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Jason Cole’s reflections from the Cenex Low Carbon Vehicle Show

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The Cenex Low Carbon Vehicle Show was once again host to many advancements in the mobility sector. I was blown away by the breadth and depth of engineering innovation on display.

The show is a crucial part of our event calendar here at Jonathan Lee Recruitment, over 4500 people from across the industry attend the event that showcases and promotes a vast range of technology across an array of vehicle segments, from commercial vehicles to road-going passenger cars and last-mile delivery technology. Behind these products are people who are passionate about their sectors, their innovations and their ability to engineer a future in a low-carbon world where the ultimate goal of net zero will be achievable.

Particularly exciting were the developments showcased in hydrogen fuel cells, with Toyota launching its prototype Hilux hydrogen fuel cell vehicle. An intense design and development programme commenced in July 2022. In June 2023 the construction of the prototype began, with work taking place in a dedicated area within TMUK’s Burnaston facility. It features core elements from the Mirai car and will give the truck a range of 365 miles from three high-pressure fuel tanks. The electricity to power the car is generated by hydrogen fuel cells that generate electricity through a chemical reaction between hydrogen and oxygen with the only waste output being water. Using hydrogen as the fuel means that 83% of the energy in a hydrogen molecule can be converted into electricity, this is more than double the efficiency of a petrol engine.

One couldn’t help but be impressed by Lotus Engineering’s multitude of developments that were on display, from their Lotus Evija supercar to showcasing their material and aerodynamic advancements demonstrated on competition bicycles. Their industry-leading engineering department that has been evolving and producing world-class technologies for many years.

Toyota launching its prototype Hilux hydrogen fuel cell vehicle

We also caught up with Simon Brewster from Dolphin N2, they have been refining and delivering an engine platform. This recuperated split cycle engine utilises waste heat in a unique thermo power and cryo-power solution, reducing fossil fuel use by up to 30% and reducing air pollutants. The engine can run on biomethane and hydrogen, providing multiple benefits and solutions for the commercial vehicle market. We are eagerly awaiting the next LCV show in 2024, where they will be looking to deliver a working model into the farming and agricultural sector.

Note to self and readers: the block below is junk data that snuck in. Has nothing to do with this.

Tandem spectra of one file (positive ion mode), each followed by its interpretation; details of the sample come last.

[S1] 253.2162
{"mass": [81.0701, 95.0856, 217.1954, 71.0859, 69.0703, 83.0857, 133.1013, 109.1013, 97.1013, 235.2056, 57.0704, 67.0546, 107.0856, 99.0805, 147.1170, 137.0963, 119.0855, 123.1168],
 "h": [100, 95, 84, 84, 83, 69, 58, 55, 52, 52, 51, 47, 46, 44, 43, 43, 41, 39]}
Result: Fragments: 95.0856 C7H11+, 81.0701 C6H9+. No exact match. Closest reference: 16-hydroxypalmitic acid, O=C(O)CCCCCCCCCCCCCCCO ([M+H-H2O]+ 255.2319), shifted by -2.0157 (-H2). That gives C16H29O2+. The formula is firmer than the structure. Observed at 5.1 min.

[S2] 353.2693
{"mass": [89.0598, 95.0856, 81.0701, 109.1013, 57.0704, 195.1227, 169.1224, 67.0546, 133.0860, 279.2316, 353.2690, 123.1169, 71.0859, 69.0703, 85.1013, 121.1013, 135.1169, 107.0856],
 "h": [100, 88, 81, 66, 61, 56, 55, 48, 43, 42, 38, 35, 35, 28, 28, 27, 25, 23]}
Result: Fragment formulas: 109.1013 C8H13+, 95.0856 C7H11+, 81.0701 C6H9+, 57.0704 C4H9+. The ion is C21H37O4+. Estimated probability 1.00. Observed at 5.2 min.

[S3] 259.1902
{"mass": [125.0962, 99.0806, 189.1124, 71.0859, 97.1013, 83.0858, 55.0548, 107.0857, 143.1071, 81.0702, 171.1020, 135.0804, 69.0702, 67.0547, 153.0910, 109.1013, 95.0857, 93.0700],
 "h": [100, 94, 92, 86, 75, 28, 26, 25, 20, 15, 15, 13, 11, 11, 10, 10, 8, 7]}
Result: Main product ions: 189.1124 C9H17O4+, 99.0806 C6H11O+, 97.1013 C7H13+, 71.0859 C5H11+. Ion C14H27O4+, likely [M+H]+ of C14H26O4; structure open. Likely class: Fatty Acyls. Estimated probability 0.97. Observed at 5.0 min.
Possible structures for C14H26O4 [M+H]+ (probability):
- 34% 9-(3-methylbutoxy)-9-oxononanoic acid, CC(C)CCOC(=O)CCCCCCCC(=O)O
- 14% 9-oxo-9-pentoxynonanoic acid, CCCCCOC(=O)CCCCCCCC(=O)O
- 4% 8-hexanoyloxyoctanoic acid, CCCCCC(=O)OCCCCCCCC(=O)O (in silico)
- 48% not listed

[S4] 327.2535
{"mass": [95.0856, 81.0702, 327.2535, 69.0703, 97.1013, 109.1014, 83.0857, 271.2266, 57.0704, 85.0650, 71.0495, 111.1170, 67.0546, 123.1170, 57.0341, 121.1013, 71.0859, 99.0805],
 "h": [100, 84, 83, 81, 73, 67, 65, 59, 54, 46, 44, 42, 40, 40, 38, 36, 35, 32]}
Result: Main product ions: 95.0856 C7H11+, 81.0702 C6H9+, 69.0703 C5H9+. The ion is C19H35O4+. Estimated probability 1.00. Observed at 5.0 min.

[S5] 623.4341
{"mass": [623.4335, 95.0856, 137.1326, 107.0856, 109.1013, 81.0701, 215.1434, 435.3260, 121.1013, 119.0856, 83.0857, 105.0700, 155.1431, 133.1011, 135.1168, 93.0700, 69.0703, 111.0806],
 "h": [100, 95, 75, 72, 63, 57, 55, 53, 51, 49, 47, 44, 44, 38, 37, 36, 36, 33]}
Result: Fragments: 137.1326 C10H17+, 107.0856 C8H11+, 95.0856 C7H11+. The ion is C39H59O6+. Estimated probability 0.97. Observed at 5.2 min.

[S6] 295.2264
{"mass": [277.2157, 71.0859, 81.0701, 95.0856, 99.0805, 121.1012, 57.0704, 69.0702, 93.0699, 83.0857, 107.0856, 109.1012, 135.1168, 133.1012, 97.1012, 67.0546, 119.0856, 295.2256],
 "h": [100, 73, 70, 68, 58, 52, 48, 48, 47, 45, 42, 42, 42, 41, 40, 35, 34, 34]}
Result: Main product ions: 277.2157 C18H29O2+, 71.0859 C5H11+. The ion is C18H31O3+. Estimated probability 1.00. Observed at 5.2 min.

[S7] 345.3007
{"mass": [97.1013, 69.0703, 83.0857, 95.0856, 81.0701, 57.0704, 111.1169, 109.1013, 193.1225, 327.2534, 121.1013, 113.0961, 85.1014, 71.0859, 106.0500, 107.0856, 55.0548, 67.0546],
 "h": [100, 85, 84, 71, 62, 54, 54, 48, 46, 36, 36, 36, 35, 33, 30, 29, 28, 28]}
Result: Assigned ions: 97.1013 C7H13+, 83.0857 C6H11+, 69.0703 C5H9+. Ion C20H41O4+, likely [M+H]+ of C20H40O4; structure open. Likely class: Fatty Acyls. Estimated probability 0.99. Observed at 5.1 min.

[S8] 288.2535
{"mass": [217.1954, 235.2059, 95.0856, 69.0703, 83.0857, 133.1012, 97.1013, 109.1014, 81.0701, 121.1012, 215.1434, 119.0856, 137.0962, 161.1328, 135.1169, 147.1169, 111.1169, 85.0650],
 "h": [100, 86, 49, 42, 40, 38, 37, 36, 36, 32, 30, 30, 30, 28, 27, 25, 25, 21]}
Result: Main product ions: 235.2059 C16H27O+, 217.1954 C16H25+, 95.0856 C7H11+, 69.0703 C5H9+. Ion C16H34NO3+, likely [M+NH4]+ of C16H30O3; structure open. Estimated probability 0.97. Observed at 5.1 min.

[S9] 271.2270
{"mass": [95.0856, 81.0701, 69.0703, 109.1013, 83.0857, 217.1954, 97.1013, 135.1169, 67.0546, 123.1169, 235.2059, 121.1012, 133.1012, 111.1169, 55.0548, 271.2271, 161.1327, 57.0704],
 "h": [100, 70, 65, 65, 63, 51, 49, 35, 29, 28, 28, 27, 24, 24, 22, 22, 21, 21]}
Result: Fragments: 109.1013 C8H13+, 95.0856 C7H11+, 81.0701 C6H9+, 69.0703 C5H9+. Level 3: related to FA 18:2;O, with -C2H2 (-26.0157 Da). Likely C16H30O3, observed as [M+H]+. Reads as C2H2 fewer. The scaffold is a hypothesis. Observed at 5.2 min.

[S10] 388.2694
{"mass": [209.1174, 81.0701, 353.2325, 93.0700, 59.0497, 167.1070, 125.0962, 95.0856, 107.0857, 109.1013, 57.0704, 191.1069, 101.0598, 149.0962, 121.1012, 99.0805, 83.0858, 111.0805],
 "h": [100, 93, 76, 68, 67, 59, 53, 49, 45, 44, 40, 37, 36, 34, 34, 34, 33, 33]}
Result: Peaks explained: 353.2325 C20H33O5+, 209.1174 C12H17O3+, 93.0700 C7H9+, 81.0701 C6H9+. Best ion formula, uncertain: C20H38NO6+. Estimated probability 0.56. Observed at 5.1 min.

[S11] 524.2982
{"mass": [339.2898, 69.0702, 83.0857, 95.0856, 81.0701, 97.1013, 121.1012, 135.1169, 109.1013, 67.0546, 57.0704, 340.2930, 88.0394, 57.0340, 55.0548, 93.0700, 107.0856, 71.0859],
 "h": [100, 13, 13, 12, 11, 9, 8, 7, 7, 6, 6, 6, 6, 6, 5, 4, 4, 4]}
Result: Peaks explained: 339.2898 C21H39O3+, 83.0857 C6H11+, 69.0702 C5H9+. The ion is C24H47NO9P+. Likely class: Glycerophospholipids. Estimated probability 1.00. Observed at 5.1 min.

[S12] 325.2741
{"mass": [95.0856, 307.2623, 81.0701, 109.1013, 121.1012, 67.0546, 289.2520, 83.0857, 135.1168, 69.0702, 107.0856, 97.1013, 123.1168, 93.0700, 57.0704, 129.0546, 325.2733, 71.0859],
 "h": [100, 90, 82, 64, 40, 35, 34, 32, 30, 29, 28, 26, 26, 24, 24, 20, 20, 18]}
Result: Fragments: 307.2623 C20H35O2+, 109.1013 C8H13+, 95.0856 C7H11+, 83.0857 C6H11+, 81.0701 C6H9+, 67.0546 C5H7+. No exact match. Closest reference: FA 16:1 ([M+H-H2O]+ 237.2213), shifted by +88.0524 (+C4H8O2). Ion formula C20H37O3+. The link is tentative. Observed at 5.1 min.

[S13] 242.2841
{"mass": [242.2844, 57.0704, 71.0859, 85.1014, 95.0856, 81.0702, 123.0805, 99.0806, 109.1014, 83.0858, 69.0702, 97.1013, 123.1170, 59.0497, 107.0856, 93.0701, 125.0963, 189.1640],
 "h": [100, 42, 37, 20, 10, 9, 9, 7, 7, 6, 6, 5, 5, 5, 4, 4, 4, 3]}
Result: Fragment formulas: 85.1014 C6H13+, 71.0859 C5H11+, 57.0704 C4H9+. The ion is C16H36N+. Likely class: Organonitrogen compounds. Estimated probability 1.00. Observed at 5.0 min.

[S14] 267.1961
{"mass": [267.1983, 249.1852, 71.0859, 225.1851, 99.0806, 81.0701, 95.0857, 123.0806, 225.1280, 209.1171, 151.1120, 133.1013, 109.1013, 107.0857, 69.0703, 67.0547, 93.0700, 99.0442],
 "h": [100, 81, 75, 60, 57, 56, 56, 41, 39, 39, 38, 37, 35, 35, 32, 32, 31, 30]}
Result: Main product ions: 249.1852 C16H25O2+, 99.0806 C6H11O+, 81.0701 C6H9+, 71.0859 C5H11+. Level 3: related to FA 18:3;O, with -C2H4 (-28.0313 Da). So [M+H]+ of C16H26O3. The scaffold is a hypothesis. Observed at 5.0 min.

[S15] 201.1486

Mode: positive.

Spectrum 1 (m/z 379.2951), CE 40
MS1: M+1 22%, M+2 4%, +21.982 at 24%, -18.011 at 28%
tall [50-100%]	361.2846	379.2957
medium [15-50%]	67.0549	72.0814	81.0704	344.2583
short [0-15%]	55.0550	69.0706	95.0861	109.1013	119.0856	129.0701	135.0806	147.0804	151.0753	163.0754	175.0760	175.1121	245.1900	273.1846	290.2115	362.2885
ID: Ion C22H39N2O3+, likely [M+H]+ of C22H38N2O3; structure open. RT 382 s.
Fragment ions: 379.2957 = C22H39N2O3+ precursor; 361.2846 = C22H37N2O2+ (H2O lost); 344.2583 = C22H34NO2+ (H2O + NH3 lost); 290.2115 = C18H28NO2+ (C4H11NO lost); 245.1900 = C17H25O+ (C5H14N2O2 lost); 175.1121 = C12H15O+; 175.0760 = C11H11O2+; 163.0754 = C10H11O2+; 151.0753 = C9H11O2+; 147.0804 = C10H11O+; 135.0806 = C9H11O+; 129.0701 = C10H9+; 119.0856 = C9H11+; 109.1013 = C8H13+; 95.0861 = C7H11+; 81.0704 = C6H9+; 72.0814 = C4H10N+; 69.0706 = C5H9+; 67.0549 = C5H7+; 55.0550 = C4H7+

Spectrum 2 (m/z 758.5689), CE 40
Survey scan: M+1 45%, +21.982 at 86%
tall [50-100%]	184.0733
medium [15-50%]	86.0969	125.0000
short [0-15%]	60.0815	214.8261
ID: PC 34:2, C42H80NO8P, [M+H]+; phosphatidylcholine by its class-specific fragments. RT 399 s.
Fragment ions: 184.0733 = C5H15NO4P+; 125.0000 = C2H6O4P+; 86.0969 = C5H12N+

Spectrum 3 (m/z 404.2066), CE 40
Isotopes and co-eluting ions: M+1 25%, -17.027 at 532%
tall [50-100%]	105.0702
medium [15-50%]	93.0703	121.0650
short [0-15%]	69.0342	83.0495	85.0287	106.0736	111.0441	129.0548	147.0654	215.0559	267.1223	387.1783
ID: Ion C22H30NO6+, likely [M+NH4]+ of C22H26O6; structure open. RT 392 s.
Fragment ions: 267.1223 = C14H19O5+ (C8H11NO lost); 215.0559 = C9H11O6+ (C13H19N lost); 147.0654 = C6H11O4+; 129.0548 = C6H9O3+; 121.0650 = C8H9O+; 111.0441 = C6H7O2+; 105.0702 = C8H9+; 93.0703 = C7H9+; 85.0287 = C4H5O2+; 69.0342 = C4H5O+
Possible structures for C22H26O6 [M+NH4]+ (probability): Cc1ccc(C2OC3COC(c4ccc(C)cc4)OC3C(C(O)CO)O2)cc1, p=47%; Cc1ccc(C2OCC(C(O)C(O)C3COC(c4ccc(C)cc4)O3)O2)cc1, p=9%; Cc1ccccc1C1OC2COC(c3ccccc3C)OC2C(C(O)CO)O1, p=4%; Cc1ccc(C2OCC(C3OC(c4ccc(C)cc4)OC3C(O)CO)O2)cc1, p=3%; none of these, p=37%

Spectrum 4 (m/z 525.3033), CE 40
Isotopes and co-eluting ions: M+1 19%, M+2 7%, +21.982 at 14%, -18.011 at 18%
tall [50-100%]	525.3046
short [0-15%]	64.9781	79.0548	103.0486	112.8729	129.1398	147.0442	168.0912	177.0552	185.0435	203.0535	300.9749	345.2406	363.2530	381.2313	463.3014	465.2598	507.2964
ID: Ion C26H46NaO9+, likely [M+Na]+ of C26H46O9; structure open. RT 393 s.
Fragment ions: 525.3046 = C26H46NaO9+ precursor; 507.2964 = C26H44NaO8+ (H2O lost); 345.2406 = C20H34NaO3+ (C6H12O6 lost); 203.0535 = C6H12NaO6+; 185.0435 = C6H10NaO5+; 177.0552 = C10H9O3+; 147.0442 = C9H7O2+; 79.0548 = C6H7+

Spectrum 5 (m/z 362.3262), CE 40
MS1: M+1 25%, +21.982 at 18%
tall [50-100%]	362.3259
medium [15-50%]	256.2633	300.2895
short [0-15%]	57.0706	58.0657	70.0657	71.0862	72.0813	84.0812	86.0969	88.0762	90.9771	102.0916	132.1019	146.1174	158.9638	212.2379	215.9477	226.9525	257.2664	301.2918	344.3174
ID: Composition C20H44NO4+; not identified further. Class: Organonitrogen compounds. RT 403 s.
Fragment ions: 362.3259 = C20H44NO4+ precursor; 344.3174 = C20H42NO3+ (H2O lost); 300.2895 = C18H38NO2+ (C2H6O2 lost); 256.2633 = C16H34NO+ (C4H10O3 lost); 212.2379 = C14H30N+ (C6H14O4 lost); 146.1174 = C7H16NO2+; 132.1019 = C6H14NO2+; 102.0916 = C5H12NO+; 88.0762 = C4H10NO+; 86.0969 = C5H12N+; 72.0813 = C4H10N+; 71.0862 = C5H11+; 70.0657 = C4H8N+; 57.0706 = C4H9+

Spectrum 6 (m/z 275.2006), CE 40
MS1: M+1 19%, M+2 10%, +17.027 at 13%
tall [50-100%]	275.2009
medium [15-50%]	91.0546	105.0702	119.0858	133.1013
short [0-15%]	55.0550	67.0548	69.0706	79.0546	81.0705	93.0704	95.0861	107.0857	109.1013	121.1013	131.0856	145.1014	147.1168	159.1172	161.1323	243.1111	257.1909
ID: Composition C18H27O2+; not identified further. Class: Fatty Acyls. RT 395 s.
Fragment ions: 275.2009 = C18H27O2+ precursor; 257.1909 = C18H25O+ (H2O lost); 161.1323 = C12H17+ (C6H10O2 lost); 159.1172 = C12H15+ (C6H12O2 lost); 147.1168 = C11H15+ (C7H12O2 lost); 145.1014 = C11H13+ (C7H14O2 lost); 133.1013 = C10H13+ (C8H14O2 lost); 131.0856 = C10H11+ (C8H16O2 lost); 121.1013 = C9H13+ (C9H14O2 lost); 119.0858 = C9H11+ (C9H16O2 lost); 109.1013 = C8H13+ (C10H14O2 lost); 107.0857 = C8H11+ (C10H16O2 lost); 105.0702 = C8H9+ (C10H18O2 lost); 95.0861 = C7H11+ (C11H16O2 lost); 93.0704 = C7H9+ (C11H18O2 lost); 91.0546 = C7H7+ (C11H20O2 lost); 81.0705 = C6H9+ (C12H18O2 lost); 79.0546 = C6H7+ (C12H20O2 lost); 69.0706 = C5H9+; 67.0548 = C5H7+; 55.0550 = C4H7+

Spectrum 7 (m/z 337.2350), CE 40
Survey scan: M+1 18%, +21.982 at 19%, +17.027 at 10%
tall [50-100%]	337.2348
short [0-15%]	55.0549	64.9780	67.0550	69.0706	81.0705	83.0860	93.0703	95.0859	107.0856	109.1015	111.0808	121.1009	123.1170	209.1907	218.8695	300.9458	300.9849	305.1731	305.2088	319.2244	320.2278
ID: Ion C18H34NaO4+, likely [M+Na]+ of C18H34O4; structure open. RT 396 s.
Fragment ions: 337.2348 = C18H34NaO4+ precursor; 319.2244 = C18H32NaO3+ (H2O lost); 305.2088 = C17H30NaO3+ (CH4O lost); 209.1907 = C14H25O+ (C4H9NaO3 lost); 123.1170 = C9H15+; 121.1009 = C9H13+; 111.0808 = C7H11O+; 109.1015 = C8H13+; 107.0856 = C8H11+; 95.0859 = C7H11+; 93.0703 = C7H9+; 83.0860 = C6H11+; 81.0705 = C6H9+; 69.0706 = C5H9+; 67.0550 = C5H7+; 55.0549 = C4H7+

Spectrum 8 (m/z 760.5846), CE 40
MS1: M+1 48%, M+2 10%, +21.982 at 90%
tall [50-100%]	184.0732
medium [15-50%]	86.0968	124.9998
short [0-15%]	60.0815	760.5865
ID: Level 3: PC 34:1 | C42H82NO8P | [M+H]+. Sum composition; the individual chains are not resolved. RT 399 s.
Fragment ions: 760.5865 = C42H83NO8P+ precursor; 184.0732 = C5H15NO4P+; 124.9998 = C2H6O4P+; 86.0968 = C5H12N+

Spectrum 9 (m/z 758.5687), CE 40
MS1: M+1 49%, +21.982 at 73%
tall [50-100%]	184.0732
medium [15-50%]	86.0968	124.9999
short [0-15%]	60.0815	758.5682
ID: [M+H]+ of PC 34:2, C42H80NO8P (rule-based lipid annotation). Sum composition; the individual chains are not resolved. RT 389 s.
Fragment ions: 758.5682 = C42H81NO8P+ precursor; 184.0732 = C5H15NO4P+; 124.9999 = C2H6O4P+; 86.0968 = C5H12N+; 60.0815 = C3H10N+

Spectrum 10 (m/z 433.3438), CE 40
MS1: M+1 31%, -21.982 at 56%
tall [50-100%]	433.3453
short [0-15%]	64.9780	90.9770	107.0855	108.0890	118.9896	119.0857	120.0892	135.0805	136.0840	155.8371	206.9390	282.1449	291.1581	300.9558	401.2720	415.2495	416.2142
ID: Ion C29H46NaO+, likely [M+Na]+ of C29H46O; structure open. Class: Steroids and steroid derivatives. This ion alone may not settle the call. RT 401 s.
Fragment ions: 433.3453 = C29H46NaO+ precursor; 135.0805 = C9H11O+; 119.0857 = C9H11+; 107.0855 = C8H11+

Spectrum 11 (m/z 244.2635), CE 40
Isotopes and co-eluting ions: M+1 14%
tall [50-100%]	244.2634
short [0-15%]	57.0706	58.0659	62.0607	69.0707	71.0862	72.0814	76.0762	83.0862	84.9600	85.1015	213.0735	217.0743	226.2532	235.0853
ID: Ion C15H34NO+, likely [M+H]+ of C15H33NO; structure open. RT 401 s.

Drive Systems Design had on its stand their Open Platform Inverter, they provide electric vehicle manufacturers a plug-and-play solution without the need to create or build an inverter from scratch to meet their needs with quick and easy configuration. They also displayed their new motor technology utilising soft magnetic composite technology, it will help their customers improve their electric motor efficiency. The components they can manufacture are lighter, smaller, and more cost-efficient.

There was an impressively broad range of vehicles from all-electric residential waste disposal lorries to electric recreational vehicles like the Little Car Company’s Tamiya car – a life-sized version of a remote-control car that started life as a toy and has become a life-sized fully functional dune buggy.

Amongst the positive themes resounding throughout the event were vitality, innovation, passion and enthusiasm. Anyone wanting to pursue their engineering dreams and ambitions in the sector should reach out to us here at Jonathan Lee Recruitment – we have a wide range of roles that we are working on for our client base and we stand ready to help any company large or small, find the right talent for their businesses.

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Steven Franklin

Solutions through understanding